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Diabetes talk with my 7 year old

I have a good friend who has a 5 year old Type 1 son (J). And yesterday morning she had to take him to the ER, to later find out he was in DKA. Luckily they caught it early and he’s doing MUCH better today.

But last night, I told my 7 yr old that J was in the hospital and not feeling well. He asked me if he was ok, and I said he was doing much better. He asked what was wrong, and I said “Well, his diabetes made him not feel well.”

Keep in mind .. we JUST had a conversation about diabetes being dangerous the other day …

And he matter-of-factly tells me, “You know, you can die from diabetes.” I said, “Well, you don’t technically die from diabetes. But the complications from diabetes, are what can cause problems.” (He’s not your average 7 yr old.) He said, “Well I’m sure that J will be ok because he takes care of himself and takes his insulin, just like you do. But if you don’t do those things, and take care of yourself, you can die.”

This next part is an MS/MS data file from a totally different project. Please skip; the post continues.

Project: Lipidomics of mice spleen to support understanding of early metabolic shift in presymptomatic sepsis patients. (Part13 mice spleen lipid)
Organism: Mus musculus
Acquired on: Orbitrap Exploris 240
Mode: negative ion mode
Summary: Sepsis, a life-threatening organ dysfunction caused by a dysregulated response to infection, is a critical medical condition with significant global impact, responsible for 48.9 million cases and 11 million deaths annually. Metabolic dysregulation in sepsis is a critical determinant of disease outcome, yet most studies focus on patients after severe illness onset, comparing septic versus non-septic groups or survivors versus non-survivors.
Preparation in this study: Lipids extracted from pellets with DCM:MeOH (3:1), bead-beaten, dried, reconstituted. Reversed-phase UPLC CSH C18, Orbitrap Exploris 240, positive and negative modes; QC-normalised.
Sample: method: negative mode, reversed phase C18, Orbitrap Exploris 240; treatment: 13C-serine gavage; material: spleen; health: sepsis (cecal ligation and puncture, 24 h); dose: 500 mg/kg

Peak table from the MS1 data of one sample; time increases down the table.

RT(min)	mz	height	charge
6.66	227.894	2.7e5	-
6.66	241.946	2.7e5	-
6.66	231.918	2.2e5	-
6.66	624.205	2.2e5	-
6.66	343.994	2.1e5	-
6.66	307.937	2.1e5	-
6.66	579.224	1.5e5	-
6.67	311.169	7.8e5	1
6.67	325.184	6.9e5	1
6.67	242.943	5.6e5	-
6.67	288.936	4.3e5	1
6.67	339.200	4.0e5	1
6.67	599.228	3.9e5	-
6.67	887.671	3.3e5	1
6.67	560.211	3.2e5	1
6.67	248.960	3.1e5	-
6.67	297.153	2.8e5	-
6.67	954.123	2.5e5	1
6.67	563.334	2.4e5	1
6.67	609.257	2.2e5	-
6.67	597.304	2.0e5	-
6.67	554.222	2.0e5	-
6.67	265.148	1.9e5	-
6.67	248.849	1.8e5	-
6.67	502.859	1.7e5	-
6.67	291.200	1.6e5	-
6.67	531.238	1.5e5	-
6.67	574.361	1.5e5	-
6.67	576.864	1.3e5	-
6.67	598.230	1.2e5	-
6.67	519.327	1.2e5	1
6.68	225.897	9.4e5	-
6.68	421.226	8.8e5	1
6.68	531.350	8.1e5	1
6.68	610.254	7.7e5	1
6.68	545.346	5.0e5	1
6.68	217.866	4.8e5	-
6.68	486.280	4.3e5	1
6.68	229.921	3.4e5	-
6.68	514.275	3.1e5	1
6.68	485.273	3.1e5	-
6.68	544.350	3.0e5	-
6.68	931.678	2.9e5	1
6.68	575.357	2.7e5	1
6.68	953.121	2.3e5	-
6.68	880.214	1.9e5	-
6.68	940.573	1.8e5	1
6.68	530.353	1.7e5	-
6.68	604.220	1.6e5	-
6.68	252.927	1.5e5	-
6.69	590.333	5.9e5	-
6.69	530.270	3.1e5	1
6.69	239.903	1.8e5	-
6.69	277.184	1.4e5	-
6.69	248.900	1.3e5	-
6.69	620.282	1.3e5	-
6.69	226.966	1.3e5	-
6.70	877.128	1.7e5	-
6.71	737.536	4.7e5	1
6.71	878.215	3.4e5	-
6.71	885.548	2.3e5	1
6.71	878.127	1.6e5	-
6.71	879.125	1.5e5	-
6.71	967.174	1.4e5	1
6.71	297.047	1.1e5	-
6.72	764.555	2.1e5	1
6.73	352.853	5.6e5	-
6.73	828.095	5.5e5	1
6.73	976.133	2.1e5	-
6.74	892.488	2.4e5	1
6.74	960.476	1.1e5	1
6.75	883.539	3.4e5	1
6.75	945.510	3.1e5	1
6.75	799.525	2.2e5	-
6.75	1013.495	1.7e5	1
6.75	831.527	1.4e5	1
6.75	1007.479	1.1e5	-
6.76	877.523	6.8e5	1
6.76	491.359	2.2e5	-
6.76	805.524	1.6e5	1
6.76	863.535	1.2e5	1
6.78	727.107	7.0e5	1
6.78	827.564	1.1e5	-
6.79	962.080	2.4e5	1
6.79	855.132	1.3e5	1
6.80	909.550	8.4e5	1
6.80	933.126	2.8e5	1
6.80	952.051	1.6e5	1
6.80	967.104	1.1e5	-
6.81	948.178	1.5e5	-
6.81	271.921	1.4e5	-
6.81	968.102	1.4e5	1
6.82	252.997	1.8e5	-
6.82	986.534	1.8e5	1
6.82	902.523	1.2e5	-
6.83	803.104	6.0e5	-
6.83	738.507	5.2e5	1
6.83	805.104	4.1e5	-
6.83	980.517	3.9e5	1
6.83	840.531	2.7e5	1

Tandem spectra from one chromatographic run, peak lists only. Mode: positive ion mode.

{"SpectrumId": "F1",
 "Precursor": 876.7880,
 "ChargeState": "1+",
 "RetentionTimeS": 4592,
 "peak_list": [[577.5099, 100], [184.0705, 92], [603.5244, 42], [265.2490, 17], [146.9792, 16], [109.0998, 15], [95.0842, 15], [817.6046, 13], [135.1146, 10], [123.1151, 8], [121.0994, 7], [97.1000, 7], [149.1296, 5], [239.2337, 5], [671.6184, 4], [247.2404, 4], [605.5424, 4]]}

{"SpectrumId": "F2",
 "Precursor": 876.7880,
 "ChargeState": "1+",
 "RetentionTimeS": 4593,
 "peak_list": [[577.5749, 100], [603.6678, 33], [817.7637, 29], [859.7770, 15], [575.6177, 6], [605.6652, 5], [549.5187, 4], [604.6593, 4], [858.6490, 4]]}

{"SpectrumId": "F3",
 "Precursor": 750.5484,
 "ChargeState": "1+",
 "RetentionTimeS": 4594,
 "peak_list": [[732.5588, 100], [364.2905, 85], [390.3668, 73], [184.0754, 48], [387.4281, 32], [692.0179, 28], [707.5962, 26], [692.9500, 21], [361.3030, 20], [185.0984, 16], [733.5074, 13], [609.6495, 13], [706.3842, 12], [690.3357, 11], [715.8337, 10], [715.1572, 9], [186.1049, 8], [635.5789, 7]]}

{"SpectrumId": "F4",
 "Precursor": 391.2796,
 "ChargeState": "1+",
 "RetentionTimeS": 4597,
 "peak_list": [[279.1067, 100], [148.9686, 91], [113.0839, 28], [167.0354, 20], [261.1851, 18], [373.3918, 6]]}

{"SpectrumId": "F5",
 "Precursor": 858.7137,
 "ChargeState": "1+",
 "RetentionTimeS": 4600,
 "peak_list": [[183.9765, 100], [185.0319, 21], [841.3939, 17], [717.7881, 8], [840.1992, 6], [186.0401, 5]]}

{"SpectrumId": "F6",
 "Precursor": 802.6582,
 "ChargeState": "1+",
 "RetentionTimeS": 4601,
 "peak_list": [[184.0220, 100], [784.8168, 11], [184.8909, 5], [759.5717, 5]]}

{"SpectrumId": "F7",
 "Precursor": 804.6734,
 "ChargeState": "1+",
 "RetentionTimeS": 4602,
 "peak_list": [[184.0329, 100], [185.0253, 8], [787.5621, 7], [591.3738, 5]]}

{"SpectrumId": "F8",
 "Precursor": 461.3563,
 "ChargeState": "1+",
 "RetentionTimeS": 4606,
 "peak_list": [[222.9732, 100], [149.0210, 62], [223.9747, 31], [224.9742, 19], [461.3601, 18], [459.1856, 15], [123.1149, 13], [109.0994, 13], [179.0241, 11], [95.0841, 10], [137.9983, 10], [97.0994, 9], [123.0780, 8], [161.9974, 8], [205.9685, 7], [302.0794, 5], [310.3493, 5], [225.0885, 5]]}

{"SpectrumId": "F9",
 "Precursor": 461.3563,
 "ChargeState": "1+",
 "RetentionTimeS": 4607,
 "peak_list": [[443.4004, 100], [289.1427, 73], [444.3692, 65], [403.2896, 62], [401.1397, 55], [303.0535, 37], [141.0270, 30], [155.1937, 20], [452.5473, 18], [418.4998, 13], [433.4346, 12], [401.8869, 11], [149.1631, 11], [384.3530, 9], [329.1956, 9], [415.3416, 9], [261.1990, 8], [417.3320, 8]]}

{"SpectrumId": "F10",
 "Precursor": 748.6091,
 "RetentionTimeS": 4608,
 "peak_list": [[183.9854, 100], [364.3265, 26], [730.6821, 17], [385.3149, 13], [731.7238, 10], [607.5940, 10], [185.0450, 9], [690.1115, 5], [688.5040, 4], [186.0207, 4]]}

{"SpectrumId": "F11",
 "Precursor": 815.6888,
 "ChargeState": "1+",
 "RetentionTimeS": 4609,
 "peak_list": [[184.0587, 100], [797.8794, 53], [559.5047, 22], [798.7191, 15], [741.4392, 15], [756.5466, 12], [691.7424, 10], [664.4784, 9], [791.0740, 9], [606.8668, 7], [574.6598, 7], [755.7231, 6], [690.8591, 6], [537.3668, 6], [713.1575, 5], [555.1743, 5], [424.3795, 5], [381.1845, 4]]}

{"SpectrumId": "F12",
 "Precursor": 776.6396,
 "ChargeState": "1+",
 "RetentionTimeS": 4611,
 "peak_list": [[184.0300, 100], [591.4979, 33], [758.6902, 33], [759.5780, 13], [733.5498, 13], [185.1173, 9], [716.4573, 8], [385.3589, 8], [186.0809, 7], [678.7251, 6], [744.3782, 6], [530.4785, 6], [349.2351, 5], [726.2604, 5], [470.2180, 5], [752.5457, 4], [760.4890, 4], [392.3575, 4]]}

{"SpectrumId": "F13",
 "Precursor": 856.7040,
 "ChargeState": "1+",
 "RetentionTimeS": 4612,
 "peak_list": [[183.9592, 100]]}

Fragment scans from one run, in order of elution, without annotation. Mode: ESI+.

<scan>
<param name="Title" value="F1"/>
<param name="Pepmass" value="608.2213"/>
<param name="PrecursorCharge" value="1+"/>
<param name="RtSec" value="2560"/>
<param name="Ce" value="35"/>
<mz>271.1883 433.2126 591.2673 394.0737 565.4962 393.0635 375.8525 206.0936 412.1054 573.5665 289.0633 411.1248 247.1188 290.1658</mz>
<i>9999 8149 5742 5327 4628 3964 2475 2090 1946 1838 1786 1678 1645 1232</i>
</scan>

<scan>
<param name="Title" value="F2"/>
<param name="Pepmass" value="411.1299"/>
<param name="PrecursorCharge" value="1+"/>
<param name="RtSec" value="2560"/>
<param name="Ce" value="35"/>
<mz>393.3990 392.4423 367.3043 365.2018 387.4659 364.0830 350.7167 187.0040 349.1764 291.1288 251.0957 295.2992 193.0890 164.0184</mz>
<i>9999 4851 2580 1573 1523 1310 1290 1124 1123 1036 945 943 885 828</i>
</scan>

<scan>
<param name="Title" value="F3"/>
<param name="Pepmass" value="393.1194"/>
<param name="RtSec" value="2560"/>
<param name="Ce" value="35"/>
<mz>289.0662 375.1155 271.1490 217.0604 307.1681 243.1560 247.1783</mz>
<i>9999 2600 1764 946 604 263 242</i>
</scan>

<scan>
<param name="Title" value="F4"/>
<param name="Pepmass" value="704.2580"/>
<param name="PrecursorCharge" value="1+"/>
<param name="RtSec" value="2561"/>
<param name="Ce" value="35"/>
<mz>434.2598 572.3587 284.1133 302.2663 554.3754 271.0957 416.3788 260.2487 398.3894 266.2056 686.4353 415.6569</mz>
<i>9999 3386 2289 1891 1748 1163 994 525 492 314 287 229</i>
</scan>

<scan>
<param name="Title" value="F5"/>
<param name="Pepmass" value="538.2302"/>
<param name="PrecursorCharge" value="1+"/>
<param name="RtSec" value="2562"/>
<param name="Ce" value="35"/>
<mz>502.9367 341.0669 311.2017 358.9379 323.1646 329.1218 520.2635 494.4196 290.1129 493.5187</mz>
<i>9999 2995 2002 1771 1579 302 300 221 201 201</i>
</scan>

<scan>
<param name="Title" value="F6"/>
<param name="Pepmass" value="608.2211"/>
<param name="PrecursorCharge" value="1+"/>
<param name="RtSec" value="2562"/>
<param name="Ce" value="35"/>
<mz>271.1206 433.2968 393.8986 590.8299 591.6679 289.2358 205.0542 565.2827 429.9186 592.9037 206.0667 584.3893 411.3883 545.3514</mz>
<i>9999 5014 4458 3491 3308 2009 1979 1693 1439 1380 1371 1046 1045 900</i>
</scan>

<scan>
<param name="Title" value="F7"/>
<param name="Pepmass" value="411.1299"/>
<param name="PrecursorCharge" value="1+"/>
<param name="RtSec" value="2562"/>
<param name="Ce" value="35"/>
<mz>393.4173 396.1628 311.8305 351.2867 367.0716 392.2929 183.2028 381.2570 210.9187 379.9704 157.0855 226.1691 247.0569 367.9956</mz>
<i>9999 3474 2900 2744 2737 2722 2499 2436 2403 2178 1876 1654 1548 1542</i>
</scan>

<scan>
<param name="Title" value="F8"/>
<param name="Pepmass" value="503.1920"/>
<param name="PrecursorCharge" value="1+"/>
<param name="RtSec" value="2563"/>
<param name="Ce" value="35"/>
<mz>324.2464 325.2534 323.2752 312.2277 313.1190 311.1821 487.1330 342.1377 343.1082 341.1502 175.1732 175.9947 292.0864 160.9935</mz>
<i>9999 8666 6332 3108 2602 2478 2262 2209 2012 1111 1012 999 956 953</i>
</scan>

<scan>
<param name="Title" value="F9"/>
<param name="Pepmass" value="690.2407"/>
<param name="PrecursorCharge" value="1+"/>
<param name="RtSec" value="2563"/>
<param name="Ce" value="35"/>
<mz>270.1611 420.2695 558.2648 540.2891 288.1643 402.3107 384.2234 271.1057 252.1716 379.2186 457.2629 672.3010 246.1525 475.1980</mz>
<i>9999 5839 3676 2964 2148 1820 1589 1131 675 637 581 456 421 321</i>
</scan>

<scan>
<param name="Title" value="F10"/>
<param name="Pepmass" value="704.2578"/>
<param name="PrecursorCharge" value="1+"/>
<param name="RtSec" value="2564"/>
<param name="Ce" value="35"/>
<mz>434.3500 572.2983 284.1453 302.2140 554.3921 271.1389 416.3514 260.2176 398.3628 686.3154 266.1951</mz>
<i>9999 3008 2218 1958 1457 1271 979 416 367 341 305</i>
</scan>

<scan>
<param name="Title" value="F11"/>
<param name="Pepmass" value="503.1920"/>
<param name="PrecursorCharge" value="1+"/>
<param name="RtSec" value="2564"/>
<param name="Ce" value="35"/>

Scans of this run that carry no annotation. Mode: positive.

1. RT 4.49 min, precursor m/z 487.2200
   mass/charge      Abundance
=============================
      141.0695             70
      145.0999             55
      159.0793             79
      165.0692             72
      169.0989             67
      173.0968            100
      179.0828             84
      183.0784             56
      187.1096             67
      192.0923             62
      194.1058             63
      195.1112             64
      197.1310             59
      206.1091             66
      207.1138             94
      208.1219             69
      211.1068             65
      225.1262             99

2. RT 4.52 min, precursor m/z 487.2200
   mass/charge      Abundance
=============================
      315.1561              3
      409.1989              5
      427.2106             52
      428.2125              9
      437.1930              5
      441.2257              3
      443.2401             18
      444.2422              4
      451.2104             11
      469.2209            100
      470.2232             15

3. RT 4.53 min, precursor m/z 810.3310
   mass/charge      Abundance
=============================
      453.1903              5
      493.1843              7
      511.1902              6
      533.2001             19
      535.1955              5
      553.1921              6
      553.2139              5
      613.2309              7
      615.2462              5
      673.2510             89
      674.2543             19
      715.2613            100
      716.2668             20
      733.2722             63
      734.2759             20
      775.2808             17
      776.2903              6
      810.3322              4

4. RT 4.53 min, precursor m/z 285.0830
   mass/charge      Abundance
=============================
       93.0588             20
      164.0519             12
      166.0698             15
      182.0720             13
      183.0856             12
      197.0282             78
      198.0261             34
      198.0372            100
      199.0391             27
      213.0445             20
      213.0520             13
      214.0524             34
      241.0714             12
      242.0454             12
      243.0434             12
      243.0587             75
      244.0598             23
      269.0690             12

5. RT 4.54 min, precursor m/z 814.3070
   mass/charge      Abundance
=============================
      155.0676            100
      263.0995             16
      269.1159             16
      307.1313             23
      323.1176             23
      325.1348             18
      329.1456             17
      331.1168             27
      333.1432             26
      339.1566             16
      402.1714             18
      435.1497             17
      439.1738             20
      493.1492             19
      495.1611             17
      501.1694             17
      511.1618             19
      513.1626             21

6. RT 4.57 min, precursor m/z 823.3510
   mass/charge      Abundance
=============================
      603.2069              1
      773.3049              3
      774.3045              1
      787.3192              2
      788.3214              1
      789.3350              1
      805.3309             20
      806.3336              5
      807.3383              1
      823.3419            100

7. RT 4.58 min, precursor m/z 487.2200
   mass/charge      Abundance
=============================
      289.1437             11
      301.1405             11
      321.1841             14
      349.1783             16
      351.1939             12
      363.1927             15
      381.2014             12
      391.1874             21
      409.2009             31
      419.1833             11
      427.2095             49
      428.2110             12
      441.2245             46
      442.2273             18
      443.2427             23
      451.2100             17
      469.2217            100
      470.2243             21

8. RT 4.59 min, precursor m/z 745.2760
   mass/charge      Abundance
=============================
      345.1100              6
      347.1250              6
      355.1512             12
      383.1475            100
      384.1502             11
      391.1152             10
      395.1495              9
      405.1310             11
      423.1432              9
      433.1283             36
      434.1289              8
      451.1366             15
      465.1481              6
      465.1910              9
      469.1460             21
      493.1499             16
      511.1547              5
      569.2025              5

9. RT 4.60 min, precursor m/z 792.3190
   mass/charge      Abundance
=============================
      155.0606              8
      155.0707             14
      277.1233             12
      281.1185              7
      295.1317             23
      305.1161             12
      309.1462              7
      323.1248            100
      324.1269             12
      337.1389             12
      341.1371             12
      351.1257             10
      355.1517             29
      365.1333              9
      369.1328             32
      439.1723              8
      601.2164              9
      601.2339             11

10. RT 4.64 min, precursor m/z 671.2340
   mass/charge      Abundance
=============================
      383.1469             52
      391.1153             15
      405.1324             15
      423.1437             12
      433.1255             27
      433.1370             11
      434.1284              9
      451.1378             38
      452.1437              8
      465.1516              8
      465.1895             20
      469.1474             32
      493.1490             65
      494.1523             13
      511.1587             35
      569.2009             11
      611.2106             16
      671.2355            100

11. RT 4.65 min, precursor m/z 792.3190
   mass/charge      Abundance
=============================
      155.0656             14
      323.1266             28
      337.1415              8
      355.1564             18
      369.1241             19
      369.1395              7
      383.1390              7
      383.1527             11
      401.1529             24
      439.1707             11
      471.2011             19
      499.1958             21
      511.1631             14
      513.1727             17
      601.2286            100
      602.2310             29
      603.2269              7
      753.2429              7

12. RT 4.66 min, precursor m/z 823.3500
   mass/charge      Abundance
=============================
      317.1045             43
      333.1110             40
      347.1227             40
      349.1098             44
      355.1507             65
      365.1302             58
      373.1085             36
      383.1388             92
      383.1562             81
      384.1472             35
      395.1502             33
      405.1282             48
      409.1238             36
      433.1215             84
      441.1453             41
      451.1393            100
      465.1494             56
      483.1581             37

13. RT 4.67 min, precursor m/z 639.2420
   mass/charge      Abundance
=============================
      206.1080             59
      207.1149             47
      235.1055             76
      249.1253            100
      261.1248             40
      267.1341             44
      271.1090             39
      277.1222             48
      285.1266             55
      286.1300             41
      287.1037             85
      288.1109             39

Ugh. I hate that he even knows that. Or goes there. Or that it’s such a part of his life that he is fine talking so matter-of-factly about it. And even more, I hate that he’s right. But I again assured him that I do take care of myself. And that J takes care of himself (along with his mommy and daddy, of course) so we will both be just fine.

He also said, “In the old days people used to die after they found out they had diabetes. They didn’t have insulin pumps, or even insulin a long long time ago. So if someone found out they had diabetes, they might live a few days, or even a few hours.” (I have NO idea where he gets this stuff.) I told him that they’ve come a LONG way with technology that can keep people with diabetes alive MUCH longer. I told him that it’s been over 22 years since I found out I had it – which prompted him to ask me how I knew I had it. I gave him the short version, and he asked me, “But how do you know you didn’t have it a long time before you KNEW you had it?” (again .. not your average 7 year old.) I said that I’m sure that my pancreas was starting to not work for awhile before the doctors realized what was happening– I was told at one point that I’d probably been sick for about 6 months before my diagnosis.